The Dressed Cards are actually a group of their own. They follow the suits, but don't represent a thought the same way as pips and major arcana. They represent people, fair and square. Now, there are people who disagree about this. Of course, I disagree on many things with my fellow tarot readers, and the funny thing is that none of us is wrong...
The traditional interpretation is that Cups are blonde, Scandinavian type people, Coins are redheads, Staffs are brunettes and Swords blackhaired and -eyed people. This has been adjusted a lot during the times, people have been trying to fit in non-Caucasian people, and placed dark-skinned people in Staffs and Asian people in Swords, but in the end, looks don't matter that much. It's the impression that matters.
The impression is the one of the questioner, not the reader. We all have different impressions on people. A motherly woman is something for one and totally different for another. One perhaps thinks all mothers are like Joan Crawford, another sees a bun-baking 50's housewife, nurturing, self-sacrificing woman. A third sees a modern woman with career, who will defend her pups to the last drop of blood when needed.
Pages are children, knights are teenagers, queens women and kings men. It really is that simple. What makes it a bit more complicated is that we don't always act our age... Some people were born old, some won't grow one day older how long they ever live. We have heard "boys grow until they are five, after that it's only their toys that grow". Very generalizing and wrong assumption, but some boys (and girls) are like that. They would be presented with a page, even when they are over 30, 40 and 50 by their birth certificate. We have the Lost Boys and Girls, who will be presented with knights.
I am a fairytale fantast, fantasy reader and medievalist, so to me page and knight are important - king and his page, queen and her knight.
In some decks the names have been changed; page to princess, knight to prince, in an effort to equalize "the family" and to modernize the deck. (The court cards are sometimes seen as a family; King the Father, Queen the Mother, Knight the Son and Page the Daughter.)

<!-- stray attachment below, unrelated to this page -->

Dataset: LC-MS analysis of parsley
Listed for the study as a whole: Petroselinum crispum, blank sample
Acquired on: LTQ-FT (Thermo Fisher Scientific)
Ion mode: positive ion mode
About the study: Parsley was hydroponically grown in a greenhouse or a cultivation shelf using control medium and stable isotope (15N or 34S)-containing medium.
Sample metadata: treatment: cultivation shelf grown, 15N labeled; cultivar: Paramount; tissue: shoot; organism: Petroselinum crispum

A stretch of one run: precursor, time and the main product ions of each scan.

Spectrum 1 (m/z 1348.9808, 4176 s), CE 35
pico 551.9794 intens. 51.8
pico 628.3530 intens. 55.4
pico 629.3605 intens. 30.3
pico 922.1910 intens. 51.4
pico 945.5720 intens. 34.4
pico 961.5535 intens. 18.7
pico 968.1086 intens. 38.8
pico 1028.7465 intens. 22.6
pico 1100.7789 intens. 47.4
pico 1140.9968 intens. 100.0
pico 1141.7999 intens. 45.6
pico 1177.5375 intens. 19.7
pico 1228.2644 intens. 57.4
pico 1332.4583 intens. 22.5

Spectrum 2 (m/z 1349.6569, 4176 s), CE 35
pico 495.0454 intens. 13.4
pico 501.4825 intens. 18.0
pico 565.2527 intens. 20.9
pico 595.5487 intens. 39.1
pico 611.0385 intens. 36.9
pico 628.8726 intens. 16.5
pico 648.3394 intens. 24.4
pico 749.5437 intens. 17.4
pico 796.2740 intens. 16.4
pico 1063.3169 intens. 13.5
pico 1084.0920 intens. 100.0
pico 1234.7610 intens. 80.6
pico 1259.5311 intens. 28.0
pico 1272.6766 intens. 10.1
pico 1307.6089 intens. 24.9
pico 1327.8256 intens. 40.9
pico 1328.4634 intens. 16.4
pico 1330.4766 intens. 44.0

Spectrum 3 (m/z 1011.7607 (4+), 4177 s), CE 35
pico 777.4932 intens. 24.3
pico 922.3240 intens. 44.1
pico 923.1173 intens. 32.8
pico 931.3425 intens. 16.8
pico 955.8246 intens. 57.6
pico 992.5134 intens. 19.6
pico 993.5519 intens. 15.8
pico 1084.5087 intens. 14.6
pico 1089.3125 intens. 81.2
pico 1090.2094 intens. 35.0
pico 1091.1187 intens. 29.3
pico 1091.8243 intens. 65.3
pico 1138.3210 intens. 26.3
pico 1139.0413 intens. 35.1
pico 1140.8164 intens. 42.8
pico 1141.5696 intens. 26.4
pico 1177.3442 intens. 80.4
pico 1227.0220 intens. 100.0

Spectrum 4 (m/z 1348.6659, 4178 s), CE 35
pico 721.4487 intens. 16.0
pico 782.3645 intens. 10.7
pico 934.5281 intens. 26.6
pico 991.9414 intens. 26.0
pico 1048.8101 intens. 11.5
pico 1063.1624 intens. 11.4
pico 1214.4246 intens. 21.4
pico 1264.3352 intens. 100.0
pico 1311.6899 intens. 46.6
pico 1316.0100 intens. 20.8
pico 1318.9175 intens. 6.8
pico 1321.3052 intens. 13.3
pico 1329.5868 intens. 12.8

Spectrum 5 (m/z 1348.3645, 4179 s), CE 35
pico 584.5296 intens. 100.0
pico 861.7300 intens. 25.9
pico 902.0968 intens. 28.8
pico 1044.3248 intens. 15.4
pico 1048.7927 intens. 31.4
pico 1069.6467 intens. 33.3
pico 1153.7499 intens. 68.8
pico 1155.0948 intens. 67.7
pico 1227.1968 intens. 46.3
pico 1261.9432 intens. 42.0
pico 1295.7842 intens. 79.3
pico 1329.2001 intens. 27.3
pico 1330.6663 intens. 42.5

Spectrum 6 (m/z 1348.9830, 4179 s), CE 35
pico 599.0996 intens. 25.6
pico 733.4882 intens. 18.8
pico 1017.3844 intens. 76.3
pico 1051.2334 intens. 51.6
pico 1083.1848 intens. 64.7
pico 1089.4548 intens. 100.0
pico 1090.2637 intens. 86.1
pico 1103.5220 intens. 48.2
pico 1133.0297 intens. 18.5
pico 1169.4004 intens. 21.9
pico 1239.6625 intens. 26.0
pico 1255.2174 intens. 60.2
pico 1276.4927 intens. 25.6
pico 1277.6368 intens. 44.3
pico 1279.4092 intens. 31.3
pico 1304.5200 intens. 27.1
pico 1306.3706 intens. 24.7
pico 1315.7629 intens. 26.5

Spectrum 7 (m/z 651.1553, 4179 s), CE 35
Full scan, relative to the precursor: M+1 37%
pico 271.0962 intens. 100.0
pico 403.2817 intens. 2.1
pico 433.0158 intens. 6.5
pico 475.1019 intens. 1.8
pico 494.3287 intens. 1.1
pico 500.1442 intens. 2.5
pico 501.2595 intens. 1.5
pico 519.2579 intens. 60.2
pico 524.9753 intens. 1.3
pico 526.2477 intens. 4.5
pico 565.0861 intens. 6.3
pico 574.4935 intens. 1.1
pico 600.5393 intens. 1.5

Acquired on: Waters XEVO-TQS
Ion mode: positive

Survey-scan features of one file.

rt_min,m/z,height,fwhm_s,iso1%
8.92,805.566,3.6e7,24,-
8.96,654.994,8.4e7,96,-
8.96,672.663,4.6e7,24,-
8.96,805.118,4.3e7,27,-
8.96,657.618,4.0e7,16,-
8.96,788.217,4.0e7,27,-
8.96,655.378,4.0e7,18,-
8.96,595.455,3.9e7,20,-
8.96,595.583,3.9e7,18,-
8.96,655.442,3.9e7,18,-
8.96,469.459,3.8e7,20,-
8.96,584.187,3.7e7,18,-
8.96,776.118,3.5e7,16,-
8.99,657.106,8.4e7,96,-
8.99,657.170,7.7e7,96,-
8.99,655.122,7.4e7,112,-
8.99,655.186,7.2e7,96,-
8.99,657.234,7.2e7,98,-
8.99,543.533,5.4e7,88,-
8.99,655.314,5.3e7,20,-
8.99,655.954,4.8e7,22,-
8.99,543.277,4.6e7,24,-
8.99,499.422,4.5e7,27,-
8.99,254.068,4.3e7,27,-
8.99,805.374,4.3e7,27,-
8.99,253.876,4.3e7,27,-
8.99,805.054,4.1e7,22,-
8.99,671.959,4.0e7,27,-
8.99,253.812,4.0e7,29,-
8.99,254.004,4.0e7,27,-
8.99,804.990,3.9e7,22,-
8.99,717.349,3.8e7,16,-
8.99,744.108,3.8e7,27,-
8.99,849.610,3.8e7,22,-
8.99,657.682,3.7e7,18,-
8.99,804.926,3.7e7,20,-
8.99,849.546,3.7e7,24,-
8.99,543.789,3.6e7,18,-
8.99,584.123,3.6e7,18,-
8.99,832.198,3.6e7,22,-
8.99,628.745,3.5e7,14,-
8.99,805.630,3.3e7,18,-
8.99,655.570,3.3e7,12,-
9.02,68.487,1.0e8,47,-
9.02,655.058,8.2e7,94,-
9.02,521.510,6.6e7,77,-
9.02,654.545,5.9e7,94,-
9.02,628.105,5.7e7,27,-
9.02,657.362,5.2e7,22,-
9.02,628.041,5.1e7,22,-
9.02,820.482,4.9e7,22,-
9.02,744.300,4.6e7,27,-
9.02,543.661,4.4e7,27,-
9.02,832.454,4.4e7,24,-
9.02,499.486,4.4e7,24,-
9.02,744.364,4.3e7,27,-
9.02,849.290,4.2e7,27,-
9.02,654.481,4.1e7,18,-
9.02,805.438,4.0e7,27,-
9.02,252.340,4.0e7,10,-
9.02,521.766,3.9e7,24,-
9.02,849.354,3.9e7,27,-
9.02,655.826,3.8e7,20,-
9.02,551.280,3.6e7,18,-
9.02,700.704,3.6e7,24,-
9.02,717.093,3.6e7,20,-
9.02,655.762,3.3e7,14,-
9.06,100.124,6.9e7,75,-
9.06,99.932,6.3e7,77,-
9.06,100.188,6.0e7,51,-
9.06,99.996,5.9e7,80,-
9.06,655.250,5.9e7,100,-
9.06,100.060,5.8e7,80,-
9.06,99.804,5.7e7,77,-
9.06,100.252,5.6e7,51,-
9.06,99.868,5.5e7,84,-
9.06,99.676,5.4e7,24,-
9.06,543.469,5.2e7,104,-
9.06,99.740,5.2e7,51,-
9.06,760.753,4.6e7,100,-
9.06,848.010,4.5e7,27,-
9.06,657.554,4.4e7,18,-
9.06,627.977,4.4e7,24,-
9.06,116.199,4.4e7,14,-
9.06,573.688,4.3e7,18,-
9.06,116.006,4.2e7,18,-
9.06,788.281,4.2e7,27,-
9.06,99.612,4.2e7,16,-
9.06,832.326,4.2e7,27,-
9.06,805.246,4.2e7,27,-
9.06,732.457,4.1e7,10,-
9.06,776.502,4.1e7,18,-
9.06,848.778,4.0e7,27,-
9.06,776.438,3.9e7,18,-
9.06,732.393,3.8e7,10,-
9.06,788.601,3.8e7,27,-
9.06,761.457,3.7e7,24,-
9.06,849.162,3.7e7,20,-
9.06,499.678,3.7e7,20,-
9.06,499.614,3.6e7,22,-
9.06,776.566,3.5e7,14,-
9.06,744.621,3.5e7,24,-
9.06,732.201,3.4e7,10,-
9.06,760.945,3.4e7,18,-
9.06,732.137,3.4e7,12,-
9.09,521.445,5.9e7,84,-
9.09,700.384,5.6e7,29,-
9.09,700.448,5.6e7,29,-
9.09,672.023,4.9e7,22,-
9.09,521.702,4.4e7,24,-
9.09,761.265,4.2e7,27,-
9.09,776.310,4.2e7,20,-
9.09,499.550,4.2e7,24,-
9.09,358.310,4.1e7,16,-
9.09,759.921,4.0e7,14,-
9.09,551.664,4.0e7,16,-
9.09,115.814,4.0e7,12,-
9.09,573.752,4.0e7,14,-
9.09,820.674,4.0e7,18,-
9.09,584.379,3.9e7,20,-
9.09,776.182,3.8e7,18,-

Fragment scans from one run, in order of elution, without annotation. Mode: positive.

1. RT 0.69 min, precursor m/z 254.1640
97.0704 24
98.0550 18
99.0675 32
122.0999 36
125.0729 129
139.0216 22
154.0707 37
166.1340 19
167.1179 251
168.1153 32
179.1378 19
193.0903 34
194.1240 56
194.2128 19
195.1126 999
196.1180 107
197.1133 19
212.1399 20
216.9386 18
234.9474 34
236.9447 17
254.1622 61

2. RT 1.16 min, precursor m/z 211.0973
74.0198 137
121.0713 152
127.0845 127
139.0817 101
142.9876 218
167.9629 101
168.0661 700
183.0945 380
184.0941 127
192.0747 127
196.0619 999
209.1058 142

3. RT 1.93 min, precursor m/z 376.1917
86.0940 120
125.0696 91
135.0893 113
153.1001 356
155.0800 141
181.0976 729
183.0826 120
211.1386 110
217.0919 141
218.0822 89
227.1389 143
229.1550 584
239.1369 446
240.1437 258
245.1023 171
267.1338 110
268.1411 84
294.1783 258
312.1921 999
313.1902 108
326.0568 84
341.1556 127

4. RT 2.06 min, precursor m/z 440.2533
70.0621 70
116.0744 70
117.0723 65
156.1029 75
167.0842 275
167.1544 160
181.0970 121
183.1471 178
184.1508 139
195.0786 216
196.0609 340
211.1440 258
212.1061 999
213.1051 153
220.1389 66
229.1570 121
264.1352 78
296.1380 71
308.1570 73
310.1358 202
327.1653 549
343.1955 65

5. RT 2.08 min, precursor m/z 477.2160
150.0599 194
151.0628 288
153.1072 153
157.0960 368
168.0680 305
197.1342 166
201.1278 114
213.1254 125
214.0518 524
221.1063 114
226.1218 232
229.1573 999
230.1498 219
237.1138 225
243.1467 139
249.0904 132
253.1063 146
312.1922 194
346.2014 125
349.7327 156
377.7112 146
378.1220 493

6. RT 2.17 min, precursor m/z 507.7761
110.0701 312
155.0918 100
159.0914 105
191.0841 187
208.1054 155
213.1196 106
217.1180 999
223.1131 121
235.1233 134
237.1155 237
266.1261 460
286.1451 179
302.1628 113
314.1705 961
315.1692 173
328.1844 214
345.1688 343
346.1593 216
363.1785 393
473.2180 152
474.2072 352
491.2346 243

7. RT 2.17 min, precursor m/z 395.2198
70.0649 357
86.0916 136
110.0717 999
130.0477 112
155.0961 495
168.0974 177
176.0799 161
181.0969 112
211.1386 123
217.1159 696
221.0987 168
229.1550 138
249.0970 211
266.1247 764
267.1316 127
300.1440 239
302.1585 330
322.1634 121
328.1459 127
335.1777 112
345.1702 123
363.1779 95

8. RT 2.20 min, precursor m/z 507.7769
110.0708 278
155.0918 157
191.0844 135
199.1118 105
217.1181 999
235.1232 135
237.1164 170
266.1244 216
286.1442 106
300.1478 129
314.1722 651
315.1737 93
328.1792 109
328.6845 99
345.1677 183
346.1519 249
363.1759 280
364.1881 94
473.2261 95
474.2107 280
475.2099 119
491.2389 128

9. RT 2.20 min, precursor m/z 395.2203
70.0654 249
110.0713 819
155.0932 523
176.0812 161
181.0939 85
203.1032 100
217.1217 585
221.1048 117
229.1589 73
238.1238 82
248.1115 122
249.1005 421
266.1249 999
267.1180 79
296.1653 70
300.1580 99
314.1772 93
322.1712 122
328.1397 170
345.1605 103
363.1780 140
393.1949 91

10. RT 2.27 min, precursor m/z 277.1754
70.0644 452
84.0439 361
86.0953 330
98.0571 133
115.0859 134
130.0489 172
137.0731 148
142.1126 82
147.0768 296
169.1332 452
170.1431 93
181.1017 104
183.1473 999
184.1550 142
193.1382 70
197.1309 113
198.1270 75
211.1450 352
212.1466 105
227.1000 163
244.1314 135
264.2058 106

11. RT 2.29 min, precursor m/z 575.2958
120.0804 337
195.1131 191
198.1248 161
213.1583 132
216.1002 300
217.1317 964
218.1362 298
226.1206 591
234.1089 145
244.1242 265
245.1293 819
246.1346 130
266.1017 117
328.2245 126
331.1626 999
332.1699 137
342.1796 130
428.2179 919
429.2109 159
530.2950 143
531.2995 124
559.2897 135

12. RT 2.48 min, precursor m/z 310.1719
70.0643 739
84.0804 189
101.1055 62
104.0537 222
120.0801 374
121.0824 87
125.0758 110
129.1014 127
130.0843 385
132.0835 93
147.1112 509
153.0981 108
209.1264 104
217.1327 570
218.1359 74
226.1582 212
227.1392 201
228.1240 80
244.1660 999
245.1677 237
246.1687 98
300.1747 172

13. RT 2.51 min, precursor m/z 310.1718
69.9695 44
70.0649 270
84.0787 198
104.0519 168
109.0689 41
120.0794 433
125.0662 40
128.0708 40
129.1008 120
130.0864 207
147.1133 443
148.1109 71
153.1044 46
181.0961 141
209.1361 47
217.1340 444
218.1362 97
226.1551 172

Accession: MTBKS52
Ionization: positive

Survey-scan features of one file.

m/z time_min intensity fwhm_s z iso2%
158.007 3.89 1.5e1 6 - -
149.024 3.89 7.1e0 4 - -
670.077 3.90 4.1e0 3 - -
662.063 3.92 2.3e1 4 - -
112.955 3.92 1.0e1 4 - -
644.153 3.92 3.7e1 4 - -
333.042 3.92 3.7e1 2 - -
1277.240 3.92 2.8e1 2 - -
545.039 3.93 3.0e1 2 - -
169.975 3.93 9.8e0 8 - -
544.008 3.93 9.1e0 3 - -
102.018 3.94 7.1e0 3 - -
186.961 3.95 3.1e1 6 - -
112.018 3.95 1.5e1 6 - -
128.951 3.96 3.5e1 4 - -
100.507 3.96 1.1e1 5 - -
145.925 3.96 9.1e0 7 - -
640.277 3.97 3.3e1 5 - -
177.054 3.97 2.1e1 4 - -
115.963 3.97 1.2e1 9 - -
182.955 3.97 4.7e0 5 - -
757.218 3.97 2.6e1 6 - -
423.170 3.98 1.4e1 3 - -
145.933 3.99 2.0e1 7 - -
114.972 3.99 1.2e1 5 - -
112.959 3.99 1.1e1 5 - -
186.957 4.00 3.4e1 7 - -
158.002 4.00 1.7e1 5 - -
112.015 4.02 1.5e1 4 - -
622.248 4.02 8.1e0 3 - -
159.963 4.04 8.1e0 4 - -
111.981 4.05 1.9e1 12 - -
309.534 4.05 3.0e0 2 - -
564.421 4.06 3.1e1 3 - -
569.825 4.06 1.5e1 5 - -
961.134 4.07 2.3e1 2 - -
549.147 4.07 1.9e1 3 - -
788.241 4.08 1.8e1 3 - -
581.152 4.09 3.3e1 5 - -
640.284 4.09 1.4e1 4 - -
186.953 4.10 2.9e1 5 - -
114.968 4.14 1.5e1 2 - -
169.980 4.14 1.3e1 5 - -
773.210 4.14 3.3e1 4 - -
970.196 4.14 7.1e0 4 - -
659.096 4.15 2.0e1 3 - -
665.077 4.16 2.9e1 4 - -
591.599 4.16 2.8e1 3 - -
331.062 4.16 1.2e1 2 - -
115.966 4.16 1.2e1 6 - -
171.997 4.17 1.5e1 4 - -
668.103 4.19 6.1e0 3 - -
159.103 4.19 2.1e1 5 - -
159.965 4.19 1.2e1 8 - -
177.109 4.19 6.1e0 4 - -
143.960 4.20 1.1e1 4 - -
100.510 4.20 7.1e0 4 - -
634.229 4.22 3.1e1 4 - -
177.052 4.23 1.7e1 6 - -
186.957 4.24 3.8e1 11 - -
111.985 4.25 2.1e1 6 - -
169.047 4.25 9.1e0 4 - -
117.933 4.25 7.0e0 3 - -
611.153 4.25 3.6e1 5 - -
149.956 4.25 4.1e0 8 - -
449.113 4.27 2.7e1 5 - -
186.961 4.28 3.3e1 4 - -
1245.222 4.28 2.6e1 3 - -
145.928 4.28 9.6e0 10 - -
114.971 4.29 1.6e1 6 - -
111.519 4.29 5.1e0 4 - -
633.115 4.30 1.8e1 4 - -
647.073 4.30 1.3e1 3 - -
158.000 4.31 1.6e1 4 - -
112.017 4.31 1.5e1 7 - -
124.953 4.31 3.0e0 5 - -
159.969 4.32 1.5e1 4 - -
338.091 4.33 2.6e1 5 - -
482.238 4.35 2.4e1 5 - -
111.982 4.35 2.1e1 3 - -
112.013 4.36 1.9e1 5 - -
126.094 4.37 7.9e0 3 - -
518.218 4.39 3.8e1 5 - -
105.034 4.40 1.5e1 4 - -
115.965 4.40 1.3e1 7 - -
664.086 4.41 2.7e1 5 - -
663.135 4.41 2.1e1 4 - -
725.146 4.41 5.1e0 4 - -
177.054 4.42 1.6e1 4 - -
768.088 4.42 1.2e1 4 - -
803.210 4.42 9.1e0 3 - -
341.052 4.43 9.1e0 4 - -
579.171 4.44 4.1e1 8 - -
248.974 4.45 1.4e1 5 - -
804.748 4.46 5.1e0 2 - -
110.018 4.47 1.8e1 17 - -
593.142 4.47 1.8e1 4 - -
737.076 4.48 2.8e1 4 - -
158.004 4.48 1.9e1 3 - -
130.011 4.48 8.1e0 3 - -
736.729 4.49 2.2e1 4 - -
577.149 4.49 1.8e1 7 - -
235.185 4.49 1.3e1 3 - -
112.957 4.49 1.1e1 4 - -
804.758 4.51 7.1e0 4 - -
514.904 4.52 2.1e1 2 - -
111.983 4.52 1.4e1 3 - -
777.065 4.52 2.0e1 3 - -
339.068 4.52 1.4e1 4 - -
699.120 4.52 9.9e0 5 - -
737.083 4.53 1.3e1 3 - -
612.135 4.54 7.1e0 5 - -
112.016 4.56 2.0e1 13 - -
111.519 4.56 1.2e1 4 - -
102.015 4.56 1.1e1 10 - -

Young noble boys were sent to a foreign court to be trained. They were supposed to be small helpers, running errands, fetching things, standing by you ready to help, like a surgery nurse. In the Victorian times, this job was switched from males to females, and fell to unmarried women in the family. "Fetch my shawl, take this book back, fetch the book and read to me, walk the dog, comb Harriet's hair..."
For Alistair Crowley to change the name from Page to Princess was not a good move. I don't know what he was thinking. That a lot of women have taken the practice in use with gratitude is understandable, after all, tarot cards, just as any other old tradition, is very male dominant, and it is not nice when you are a woman. Nevertheless, it's not a good idea to change the name of the card, and making the pages female... not a good idea either. Most feminists don't wish to enhance the female servitude and docility any further. Also, making the page a girl instead of a boy is a better idea, because of the meaning of the card. Princesses don't run errands, deliver messages or fetch forgotten things.
Another pet peeve of mine is Golden Dawn and Paradosi (Western Esoteric Kabbalah, distorted version of the Real Jewish thing, and shouldn't be called with the Jewish name either.)
Tarot is a perfect, complete divination system and doesn't need to be tainted with astrology, paradosi, numerology or other such things.
Tarot works on the subconscious symbolical level, you are to read the 1000 words hidden in the picture, and these words are always different depending on the company and situation.